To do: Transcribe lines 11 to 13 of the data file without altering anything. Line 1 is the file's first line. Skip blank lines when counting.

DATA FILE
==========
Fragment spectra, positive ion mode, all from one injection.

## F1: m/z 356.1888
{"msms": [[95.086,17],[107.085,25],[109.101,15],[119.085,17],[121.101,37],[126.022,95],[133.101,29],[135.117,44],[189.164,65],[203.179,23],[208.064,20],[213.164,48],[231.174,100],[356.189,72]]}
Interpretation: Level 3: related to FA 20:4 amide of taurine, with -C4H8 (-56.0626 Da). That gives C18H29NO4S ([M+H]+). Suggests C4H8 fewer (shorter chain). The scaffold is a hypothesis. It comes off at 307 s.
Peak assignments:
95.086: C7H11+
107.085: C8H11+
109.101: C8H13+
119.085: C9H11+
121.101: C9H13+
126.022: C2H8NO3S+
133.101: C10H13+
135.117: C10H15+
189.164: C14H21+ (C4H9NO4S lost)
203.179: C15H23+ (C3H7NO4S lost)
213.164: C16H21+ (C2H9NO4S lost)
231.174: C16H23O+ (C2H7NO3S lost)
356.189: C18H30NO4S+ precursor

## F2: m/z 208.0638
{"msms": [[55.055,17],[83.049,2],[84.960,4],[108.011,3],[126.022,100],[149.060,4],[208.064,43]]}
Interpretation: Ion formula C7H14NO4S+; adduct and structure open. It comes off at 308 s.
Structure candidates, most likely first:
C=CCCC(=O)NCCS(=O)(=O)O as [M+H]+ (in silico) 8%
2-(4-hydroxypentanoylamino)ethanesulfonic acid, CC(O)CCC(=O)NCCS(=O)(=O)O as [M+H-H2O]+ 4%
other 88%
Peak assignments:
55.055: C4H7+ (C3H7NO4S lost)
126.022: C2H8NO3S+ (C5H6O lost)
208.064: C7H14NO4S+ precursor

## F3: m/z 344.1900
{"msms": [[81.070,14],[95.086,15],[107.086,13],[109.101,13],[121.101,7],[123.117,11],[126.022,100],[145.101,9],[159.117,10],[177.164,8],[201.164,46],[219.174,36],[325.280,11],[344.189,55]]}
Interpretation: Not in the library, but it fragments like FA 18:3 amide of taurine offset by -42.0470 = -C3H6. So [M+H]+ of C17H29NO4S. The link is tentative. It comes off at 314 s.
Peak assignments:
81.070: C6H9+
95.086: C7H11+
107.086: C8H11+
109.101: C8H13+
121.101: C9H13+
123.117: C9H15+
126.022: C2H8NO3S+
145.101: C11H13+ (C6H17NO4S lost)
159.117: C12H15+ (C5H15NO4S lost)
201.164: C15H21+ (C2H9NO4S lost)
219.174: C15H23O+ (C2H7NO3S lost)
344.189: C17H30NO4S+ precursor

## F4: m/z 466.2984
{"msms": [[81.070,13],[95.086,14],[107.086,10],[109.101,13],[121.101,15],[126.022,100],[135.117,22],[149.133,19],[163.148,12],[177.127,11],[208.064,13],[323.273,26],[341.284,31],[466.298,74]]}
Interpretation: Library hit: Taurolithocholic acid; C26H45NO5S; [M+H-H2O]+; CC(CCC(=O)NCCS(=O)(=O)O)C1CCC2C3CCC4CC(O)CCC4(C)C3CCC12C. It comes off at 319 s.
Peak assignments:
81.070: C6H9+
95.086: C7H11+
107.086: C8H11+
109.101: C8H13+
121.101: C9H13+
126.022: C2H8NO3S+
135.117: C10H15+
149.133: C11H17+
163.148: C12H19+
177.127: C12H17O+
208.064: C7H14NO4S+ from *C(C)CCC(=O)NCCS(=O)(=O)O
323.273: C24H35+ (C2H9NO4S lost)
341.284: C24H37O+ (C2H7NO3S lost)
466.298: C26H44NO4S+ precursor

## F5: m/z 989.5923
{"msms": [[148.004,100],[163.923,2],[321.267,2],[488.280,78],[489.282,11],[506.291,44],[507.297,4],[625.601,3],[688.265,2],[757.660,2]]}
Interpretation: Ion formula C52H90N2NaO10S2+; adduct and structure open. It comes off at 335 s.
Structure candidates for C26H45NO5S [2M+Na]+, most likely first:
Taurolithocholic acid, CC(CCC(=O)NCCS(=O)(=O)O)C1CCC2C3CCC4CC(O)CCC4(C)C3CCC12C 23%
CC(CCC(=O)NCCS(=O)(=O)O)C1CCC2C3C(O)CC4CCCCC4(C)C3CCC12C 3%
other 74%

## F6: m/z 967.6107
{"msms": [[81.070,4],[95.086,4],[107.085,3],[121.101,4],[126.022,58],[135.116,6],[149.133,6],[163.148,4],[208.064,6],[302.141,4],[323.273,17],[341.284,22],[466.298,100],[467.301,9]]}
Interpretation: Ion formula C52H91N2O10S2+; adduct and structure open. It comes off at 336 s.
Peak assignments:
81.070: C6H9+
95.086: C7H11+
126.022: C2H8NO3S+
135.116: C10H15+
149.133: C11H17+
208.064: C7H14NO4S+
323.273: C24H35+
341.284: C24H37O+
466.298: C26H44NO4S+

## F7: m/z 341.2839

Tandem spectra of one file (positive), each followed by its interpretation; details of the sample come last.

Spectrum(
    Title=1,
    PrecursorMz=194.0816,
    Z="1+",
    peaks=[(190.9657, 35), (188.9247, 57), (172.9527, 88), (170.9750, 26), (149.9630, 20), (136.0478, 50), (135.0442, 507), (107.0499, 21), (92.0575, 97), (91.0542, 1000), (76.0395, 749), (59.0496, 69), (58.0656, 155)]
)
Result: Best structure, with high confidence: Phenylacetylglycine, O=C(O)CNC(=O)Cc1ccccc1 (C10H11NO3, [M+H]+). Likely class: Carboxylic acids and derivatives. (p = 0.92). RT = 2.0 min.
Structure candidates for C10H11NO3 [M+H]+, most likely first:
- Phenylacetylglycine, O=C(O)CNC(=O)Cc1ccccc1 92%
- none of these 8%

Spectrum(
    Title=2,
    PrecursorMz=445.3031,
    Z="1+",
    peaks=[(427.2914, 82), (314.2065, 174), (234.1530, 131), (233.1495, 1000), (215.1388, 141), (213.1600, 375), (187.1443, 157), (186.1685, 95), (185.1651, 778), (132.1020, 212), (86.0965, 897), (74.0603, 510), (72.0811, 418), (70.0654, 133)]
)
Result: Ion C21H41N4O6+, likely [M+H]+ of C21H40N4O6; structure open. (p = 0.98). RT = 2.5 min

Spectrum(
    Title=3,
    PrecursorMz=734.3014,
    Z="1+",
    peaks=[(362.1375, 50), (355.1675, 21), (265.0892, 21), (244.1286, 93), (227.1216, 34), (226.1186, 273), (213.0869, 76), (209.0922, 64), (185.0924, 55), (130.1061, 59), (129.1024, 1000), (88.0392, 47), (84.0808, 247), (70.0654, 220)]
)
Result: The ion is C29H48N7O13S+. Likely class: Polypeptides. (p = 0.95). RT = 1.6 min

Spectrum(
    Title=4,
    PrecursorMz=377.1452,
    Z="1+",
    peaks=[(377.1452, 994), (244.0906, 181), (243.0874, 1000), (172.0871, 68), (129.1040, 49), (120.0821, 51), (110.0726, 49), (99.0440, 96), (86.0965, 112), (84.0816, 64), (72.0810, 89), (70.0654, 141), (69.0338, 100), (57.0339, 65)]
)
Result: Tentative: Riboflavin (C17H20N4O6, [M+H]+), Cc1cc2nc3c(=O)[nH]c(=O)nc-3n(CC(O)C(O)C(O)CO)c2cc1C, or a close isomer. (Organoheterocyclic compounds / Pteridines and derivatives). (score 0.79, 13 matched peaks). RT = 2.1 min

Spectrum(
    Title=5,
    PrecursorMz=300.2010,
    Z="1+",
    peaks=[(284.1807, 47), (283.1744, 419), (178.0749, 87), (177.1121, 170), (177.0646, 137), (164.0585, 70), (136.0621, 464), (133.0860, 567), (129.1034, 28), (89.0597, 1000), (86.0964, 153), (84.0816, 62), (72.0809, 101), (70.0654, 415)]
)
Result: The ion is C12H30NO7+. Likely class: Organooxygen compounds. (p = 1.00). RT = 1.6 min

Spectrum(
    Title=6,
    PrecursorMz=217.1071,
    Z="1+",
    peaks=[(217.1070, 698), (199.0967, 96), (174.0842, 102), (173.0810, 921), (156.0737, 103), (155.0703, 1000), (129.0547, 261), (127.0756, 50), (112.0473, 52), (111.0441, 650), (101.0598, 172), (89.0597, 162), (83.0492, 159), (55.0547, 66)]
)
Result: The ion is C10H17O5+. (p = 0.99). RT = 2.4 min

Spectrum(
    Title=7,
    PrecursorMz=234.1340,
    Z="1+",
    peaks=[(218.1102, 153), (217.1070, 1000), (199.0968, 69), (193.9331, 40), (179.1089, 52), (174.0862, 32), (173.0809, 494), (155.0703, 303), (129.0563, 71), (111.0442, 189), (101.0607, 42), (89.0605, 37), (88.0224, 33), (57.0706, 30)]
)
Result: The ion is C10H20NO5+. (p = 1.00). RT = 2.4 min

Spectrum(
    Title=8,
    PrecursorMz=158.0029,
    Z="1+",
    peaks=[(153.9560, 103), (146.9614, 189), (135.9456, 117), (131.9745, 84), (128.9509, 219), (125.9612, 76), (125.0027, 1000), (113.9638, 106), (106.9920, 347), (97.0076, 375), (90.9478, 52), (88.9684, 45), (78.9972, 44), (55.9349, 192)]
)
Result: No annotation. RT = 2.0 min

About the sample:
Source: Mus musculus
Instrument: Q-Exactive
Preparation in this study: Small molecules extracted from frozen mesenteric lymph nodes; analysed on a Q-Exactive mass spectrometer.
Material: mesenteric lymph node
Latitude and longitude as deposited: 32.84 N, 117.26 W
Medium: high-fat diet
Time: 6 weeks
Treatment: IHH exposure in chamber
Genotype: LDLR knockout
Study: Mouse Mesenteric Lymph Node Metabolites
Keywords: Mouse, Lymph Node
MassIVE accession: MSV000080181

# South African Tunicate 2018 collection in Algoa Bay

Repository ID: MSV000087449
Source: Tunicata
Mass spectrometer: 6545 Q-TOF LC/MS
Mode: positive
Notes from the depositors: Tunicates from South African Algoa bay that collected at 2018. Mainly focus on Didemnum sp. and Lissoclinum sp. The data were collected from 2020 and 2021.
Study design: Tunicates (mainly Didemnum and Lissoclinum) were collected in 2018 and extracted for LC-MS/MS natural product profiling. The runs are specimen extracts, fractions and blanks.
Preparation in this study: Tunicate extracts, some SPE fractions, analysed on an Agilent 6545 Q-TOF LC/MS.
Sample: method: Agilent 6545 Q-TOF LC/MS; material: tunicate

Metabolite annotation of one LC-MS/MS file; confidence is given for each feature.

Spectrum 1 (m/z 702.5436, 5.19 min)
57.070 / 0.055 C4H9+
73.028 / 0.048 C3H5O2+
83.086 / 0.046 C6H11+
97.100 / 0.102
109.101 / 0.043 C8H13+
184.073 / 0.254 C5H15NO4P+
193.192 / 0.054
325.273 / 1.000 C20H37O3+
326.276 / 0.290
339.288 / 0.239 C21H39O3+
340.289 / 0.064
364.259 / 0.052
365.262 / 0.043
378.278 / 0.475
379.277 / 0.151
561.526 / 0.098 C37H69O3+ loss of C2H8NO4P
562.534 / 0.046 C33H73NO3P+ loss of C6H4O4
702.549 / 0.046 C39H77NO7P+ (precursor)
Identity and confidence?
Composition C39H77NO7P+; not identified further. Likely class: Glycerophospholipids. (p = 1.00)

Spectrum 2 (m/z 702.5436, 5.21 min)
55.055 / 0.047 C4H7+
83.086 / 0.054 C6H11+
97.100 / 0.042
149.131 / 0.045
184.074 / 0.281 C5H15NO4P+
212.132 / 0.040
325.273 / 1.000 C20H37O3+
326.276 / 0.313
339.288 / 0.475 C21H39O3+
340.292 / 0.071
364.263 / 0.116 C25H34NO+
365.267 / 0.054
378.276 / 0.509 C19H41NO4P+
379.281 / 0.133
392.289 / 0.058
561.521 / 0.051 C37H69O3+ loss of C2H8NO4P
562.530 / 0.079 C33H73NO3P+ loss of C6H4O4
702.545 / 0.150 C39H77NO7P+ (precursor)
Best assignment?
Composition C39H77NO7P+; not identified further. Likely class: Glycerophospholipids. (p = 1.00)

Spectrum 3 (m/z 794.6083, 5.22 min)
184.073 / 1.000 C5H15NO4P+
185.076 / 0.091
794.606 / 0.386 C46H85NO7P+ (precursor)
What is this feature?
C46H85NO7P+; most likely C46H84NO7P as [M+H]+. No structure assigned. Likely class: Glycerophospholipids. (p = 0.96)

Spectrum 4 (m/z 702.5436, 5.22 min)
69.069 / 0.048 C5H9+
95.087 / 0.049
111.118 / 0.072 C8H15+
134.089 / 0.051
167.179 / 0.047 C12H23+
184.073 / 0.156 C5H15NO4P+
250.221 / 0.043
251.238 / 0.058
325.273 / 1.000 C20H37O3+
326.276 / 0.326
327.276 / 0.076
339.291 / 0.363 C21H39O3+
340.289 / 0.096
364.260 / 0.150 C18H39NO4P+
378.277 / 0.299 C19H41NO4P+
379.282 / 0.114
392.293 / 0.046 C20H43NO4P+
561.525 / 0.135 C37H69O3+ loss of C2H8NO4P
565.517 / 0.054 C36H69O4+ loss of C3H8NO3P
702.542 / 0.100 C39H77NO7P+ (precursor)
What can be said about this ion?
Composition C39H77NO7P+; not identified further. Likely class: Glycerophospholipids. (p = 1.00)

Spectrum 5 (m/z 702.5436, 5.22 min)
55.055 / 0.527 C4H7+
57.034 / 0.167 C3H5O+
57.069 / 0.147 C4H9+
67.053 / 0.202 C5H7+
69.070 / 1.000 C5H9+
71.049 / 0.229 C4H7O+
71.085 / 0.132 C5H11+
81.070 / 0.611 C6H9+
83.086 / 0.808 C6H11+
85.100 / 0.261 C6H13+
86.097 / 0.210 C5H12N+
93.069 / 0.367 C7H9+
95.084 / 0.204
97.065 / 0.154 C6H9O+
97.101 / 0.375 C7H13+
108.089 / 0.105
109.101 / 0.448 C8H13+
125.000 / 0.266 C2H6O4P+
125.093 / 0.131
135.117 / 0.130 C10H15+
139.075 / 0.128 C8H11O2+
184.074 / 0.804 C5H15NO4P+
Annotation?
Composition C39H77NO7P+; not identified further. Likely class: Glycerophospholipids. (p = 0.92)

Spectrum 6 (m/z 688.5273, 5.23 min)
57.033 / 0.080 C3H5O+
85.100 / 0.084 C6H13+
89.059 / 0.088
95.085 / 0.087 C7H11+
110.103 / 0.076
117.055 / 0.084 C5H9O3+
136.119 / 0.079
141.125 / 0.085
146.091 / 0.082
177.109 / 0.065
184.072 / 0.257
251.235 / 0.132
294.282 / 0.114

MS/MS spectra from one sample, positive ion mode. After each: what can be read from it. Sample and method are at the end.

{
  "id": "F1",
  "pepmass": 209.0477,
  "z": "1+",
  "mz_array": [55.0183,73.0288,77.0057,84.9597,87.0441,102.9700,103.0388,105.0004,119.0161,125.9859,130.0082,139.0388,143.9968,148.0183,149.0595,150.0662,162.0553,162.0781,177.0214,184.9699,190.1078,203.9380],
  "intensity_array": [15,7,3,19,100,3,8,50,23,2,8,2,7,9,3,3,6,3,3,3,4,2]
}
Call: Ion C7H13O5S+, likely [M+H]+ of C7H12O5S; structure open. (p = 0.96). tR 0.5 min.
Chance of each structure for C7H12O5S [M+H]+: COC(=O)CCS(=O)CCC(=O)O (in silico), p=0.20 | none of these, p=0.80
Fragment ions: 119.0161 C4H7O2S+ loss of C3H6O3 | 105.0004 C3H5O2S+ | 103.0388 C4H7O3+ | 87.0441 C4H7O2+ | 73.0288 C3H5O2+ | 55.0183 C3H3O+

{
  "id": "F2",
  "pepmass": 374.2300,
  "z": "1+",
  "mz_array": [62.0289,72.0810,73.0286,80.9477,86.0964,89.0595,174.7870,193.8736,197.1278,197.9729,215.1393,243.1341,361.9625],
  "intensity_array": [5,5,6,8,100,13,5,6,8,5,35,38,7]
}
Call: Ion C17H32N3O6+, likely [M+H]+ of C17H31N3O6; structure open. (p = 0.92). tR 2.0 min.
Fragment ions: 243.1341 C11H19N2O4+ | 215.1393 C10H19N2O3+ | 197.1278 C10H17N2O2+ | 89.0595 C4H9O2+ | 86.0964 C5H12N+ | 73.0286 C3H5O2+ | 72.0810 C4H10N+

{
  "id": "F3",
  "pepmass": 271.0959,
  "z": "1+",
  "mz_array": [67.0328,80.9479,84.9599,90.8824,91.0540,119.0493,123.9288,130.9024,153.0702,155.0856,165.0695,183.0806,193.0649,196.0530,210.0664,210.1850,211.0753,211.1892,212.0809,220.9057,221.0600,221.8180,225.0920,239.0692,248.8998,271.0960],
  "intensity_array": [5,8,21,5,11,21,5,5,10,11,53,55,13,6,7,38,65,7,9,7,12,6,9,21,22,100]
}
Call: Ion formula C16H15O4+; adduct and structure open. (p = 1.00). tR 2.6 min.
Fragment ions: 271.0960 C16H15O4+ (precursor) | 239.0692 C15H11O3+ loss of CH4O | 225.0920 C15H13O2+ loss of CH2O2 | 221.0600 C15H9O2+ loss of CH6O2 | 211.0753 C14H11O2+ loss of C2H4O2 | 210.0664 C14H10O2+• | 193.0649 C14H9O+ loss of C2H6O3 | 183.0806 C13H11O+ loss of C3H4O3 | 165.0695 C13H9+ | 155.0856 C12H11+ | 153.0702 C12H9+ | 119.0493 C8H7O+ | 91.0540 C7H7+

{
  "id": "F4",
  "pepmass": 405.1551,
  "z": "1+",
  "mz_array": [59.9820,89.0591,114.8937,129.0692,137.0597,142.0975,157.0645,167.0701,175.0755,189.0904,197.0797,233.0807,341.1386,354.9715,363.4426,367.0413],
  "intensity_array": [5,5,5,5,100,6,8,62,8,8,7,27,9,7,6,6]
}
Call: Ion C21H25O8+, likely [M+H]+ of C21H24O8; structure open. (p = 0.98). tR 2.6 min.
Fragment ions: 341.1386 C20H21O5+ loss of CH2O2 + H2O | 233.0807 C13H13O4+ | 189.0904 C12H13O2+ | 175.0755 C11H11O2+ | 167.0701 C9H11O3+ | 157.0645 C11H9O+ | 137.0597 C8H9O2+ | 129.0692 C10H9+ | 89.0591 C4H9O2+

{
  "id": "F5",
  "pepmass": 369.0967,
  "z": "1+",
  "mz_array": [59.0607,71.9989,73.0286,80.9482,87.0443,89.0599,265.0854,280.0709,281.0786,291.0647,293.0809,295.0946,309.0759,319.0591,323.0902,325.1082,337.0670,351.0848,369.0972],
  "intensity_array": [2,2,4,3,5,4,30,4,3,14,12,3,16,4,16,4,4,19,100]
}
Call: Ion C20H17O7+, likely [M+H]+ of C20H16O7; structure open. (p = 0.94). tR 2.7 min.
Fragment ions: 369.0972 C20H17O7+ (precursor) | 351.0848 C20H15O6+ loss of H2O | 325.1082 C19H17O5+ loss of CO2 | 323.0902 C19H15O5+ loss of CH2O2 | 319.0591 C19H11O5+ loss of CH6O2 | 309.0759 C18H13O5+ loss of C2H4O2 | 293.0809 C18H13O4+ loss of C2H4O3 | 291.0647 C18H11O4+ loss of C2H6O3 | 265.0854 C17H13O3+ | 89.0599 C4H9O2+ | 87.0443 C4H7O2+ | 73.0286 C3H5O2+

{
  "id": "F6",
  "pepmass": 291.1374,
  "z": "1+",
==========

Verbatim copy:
126.022: C2H8NO3S+
133.101: C10H13+
135.117: C10H15+